Iris Sports

Displayed in the photographs below (the first line) are examples of two sports. Beverly Sills is an original parent plant and Beverly in White is the sport of Beverly Sills.

Purple Streaker is the original parent that has mutated and "thrown" a sport which was going to be introduced by us, but it reverted to the original plant.

Beverly Sills Beverly in White Purple Streaker Purple Streaker, TB
Beverly Sills, TB
Hager '79
Beverly in White, TB
Harris '99
Purple Streaker, TB
Ensminger '81
Purple Streaker, TB

Sporting Leaves To the Left is a photograph showing sporting in the foliage. This was a sport of Susa. There is a change in the foliage. The fans look variegated. When this clump was dug and the rhizomes separated, only one of the fans was variegated. The grower identified this change as a sporting of the original parent plant.

From the New Illustrated Encyclopedia of Gardening: "This word "sport", as used by gardeners, means a sudden variation from type in habit of growth or color of flowers. Thus, if a yellow flower appears on a shoot of a pink variety of Chrysanthemum, it is said to be a sport of that variety. Similaryly, bush Roses often give rise to climbing "sports". The botanist calls such sports mutants."

My definition, be it technically correct or not, as applies to plants and gardening ..... "A variant form of the original plant caused by a somatic mutation; variation may be in pigmentation (of any part, no limited to flower), manner of growth (plant form, season of bloom, etc.), or any other recognizable difference from the original."

From a nurseryman's standpoint, a "sport" is self-perpeturating (thought may in turn also throw ore sports) and generally may be propagated to produce more plants of the same type, but we also have sports (maily pigmentation) which occur in non-perpetuating situations and are strictly transitory and of little importance (e.g., a single random streak of a different color in a flower).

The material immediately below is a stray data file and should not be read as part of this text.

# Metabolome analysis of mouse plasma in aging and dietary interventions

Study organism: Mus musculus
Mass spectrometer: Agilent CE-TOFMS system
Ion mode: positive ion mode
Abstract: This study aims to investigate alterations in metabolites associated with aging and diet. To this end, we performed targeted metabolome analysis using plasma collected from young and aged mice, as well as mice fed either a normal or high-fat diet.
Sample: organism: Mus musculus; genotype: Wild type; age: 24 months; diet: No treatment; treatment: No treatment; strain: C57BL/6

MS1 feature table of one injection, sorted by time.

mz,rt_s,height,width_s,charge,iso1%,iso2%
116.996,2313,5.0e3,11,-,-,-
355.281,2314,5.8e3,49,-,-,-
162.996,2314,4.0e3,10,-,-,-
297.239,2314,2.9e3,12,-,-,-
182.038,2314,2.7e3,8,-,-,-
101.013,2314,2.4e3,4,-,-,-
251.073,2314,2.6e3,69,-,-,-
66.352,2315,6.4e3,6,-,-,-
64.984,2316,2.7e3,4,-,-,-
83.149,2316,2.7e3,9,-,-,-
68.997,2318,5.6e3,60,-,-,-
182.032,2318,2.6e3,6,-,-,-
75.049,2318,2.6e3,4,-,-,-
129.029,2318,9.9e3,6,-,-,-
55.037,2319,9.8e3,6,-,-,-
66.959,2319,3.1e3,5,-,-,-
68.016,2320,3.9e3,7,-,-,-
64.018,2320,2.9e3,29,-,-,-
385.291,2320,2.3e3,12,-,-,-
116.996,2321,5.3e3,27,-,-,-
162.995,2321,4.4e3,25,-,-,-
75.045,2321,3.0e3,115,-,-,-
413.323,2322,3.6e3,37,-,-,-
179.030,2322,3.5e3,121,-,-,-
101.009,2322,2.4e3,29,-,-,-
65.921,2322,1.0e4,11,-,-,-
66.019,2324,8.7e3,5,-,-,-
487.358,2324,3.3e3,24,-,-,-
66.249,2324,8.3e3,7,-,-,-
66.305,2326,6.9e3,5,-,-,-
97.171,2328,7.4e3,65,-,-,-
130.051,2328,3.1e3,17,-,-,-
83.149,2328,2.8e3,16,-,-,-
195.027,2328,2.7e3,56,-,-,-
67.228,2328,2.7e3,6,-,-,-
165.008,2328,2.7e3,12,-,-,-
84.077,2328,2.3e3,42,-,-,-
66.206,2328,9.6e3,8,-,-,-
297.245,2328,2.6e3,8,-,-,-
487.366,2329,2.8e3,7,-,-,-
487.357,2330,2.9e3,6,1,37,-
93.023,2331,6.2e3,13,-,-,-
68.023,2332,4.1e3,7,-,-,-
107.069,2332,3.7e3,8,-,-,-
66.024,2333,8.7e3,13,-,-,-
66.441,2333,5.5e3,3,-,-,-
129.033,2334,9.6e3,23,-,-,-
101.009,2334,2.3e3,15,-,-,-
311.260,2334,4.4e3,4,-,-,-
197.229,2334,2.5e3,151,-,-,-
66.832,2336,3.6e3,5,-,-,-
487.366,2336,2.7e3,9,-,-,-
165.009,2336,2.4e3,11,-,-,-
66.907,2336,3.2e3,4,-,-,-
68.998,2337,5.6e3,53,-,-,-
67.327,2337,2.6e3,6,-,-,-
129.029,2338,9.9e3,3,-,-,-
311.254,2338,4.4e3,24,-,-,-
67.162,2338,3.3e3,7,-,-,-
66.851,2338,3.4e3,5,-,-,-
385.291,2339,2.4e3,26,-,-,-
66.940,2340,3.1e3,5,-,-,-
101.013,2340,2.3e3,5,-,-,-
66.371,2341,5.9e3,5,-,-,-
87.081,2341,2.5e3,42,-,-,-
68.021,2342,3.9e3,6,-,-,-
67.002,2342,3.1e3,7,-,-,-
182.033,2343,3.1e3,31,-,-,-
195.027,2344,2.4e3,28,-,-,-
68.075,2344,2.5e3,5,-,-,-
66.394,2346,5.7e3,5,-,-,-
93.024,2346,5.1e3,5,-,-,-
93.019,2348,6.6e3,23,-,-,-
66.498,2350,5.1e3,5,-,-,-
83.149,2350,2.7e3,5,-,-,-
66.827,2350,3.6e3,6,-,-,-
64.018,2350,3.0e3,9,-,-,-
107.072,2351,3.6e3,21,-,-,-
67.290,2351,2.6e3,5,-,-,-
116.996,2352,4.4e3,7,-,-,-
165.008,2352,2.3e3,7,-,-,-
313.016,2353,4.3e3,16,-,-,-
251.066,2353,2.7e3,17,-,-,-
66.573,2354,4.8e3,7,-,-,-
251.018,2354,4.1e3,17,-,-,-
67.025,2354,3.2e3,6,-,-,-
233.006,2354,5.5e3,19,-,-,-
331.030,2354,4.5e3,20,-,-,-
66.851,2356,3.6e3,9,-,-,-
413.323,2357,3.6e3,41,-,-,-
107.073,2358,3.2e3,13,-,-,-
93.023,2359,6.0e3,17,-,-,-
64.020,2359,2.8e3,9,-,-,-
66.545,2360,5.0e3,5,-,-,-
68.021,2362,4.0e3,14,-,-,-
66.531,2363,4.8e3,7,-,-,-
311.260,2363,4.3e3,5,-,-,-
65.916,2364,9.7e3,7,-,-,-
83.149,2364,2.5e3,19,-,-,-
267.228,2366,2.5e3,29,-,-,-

Information -- thanks goes to Keith Keppel.
Honorabile To the Left is a photo of Honorabile, MTB, (Lemon 1840). Throughout the years, Honorabile has sported and many other iris have been introduced as sports of this original parent plant. Those sports include: Joseph's Coat, Kaleidoscope, Sans Souci, Sherwin Wright, and Brown's Mutant. Some of these photographs are below.

Joseph's Coat Kaleidoscope Sans Souci
Joseph's Coat Katkamier
Katkamier '89
Katkamier '30
Sans Souci
Van Houtte 1854

Bach Tocata 03 To the Left is another example of sporting. This iris is also an MTB more recently introduced. It is not an older historic introduction like Honorabile. This photo is broken pattern, similar to Honorabile. The three photos below show this broken pattern in comparison to a more solid colored fall -- typical of what reverting look like.

Click the thumbnail photos below to see the reversion closer.

Bach Tocata 01 Bach Tocata 04 Bach Tocata 02